Well, I have some good news and some bad news. SETI recently launched its first ‘directed’ search effort and, as you’ve probably already guessed, they didn’t find anything to write home about.
Up until recently, SETI has surveyed the sky in a very random way. Let’s create an analogy to understand this particular search method. Say you put a dime 100-meters away, in any direction encompassing a 360 degree sphere around you. Then, you put on a blind fold and pick up a rifle, spin around, point the gun in whatever direction it happens to be facing, and fire – and you hope you hit the dime (not, please don’t try this at home, it’s a really bad idea).
Now, with data from the Kepler Space Telescope, SETI was able to focus a search on star system which seem more likely to actually harbor life. In this case, the researchers chose systems that host planets in the habitable zone with a 50+ day orbital period and at least five planets.
Researchers focused on the 1-2 GHz range since they believe that range has the greatest likelihood of being generated by some engineering source. The survey itself took place between February and April, 2011. Originally, the scientists were looking at a group of 86 stars, rather quickly the group was narrowed to 52, and it just kept going downhill from there.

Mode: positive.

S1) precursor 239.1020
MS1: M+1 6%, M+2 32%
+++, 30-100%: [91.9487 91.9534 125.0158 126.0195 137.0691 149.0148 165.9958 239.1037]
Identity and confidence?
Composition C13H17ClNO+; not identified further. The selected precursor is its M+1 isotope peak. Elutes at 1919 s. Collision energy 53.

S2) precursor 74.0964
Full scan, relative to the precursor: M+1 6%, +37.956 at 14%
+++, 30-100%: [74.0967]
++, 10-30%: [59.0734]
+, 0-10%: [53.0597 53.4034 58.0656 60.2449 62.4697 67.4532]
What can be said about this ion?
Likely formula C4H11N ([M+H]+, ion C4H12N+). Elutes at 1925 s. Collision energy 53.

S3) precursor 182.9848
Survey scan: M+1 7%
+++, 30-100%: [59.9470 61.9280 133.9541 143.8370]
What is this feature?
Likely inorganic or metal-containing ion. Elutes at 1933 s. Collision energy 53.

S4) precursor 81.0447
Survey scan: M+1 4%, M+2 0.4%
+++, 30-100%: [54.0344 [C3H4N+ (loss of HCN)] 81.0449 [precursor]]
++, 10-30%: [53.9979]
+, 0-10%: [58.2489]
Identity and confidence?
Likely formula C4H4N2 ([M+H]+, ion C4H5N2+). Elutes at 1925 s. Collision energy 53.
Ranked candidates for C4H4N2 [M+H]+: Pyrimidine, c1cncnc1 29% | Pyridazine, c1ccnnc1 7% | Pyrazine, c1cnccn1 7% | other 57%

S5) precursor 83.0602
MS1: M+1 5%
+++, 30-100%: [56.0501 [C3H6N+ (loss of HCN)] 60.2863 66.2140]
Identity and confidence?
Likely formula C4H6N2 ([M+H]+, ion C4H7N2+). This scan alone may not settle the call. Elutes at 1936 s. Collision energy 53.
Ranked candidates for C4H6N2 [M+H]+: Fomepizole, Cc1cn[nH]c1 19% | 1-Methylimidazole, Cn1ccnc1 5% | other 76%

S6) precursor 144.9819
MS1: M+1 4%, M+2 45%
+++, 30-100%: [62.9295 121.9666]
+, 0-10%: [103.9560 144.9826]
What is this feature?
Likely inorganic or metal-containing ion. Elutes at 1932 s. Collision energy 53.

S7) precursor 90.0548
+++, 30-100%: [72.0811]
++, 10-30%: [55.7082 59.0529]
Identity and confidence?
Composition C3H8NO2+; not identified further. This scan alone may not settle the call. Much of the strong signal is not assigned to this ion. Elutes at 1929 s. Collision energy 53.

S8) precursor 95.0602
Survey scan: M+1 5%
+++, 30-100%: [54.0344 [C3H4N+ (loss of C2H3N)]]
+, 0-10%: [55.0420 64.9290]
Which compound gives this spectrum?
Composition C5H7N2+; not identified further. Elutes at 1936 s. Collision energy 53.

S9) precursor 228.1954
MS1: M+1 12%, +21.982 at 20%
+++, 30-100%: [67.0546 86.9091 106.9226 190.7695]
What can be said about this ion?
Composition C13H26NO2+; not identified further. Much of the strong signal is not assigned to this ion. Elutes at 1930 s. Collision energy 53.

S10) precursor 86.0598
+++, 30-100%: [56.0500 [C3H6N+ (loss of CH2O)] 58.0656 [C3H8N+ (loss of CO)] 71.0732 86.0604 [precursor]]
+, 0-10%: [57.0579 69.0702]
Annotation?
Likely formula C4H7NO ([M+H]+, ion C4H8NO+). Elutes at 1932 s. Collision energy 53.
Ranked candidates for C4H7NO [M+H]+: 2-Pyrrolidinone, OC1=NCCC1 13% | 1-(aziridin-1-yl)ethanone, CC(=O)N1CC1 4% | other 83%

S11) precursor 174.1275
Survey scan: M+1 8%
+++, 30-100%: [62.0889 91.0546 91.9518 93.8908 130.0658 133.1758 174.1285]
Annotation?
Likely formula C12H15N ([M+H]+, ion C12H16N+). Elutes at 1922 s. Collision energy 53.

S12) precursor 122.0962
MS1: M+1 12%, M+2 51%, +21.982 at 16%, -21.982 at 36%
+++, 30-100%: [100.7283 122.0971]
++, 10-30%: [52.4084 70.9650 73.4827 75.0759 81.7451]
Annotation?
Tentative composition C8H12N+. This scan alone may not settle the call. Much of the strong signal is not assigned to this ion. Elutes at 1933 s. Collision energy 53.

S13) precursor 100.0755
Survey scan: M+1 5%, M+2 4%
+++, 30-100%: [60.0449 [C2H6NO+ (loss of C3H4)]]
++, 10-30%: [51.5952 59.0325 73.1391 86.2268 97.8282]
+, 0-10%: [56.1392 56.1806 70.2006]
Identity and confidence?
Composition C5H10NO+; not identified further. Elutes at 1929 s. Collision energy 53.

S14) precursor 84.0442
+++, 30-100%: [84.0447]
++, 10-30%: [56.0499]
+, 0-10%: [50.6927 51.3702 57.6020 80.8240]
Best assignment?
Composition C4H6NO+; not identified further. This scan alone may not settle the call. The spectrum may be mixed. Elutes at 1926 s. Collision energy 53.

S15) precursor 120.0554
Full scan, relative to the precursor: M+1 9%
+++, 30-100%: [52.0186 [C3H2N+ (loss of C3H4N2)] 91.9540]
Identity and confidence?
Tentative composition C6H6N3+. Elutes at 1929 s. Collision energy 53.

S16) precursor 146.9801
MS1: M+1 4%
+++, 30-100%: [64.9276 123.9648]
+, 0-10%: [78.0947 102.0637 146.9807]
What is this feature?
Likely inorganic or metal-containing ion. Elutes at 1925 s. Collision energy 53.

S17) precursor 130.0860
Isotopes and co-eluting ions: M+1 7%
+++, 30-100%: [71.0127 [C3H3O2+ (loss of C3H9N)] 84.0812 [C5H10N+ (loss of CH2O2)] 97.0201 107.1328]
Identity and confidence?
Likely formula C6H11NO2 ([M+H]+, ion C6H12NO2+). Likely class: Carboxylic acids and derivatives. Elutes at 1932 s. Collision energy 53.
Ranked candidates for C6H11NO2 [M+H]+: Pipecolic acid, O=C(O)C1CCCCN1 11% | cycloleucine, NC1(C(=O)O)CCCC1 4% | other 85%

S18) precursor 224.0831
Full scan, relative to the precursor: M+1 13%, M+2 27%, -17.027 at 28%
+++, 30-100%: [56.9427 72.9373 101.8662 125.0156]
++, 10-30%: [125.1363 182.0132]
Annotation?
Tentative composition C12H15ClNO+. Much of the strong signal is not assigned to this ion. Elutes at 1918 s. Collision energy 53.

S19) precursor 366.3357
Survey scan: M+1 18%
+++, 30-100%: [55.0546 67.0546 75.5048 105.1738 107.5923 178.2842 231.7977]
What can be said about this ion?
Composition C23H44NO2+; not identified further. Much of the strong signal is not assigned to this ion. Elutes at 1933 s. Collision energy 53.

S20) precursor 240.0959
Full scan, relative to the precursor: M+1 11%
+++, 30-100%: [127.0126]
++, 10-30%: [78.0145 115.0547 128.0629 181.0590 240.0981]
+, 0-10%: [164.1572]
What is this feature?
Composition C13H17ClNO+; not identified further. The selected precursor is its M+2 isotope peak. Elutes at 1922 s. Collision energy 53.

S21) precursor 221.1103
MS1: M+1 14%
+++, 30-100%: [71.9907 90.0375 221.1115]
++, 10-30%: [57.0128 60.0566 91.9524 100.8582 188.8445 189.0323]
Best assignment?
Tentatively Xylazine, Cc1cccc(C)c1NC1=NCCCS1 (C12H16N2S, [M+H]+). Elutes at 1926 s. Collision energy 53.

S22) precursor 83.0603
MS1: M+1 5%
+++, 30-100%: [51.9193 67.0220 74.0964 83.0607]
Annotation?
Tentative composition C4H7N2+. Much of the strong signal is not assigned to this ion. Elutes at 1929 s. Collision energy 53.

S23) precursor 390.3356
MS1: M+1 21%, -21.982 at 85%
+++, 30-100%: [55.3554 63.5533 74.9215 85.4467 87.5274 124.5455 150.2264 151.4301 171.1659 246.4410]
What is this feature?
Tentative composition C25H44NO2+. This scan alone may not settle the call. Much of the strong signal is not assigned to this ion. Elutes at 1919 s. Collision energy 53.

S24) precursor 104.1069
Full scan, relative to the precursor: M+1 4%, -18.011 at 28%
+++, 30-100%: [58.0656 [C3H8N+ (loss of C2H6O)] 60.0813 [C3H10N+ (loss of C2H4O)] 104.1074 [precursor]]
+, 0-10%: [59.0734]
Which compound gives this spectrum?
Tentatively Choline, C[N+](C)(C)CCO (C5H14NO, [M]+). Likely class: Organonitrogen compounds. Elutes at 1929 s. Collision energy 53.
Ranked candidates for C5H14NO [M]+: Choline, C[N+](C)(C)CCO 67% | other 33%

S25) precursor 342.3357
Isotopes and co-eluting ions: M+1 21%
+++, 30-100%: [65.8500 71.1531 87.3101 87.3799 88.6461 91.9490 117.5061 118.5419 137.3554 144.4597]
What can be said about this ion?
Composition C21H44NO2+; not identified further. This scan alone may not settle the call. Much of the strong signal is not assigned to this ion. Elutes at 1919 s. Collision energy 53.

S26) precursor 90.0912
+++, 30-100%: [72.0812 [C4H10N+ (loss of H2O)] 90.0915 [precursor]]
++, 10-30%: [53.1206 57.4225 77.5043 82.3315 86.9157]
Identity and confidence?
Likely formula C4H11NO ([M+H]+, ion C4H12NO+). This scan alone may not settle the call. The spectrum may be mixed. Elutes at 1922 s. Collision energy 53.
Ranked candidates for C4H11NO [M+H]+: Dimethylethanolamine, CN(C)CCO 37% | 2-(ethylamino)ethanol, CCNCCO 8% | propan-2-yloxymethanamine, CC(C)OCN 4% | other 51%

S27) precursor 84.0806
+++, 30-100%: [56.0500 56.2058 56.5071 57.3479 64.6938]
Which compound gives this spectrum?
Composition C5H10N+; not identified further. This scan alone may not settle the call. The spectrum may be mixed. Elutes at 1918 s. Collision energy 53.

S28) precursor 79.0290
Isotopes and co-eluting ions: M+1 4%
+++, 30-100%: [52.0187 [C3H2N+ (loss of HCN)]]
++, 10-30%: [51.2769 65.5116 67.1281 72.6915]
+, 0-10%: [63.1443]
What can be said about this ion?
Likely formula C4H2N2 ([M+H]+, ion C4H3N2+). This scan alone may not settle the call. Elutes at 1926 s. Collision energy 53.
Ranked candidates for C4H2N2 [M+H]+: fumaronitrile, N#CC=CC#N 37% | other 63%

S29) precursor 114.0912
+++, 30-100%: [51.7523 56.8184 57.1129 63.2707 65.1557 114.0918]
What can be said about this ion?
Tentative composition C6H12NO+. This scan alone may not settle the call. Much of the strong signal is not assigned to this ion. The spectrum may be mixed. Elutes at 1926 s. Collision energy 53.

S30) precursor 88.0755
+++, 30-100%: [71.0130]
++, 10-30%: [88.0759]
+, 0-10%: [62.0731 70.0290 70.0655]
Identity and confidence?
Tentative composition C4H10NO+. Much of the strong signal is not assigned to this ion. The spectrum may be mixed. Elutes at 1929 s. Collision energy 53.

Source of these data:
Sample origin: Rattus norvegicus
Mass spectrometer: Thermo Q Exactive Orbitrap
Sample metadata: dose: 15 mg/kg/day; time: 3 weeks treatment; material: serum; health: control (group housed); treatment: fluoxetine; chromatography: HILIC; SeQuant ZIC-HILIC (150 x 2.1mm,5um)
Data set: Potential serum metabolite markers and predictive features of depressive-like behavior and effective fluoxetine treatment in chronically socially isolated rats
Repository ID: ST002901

As I gave away in the opening sentence, after the survey was complete, scientists reported no signs of intelligent life. Though slightly depressing, the result isn’t entirely unexpected. Hopefully, as Kepler – and other telescopes – reveal the hidden locations of planets throughout the galaxy, SETI will continue to conduct searches in a less chaotic fashion. Who knows what we’ll find.
Related FQTQ Articles:
The New Definition for the Goldilocks Zone
Kepler's Newest Planetary Candidates
1 in 6 Stars Host Earth-Like Planets
Have Astronomers Found a Chemical Precursor to Life?
Sources and further reading:
First directed SETI search comes up empty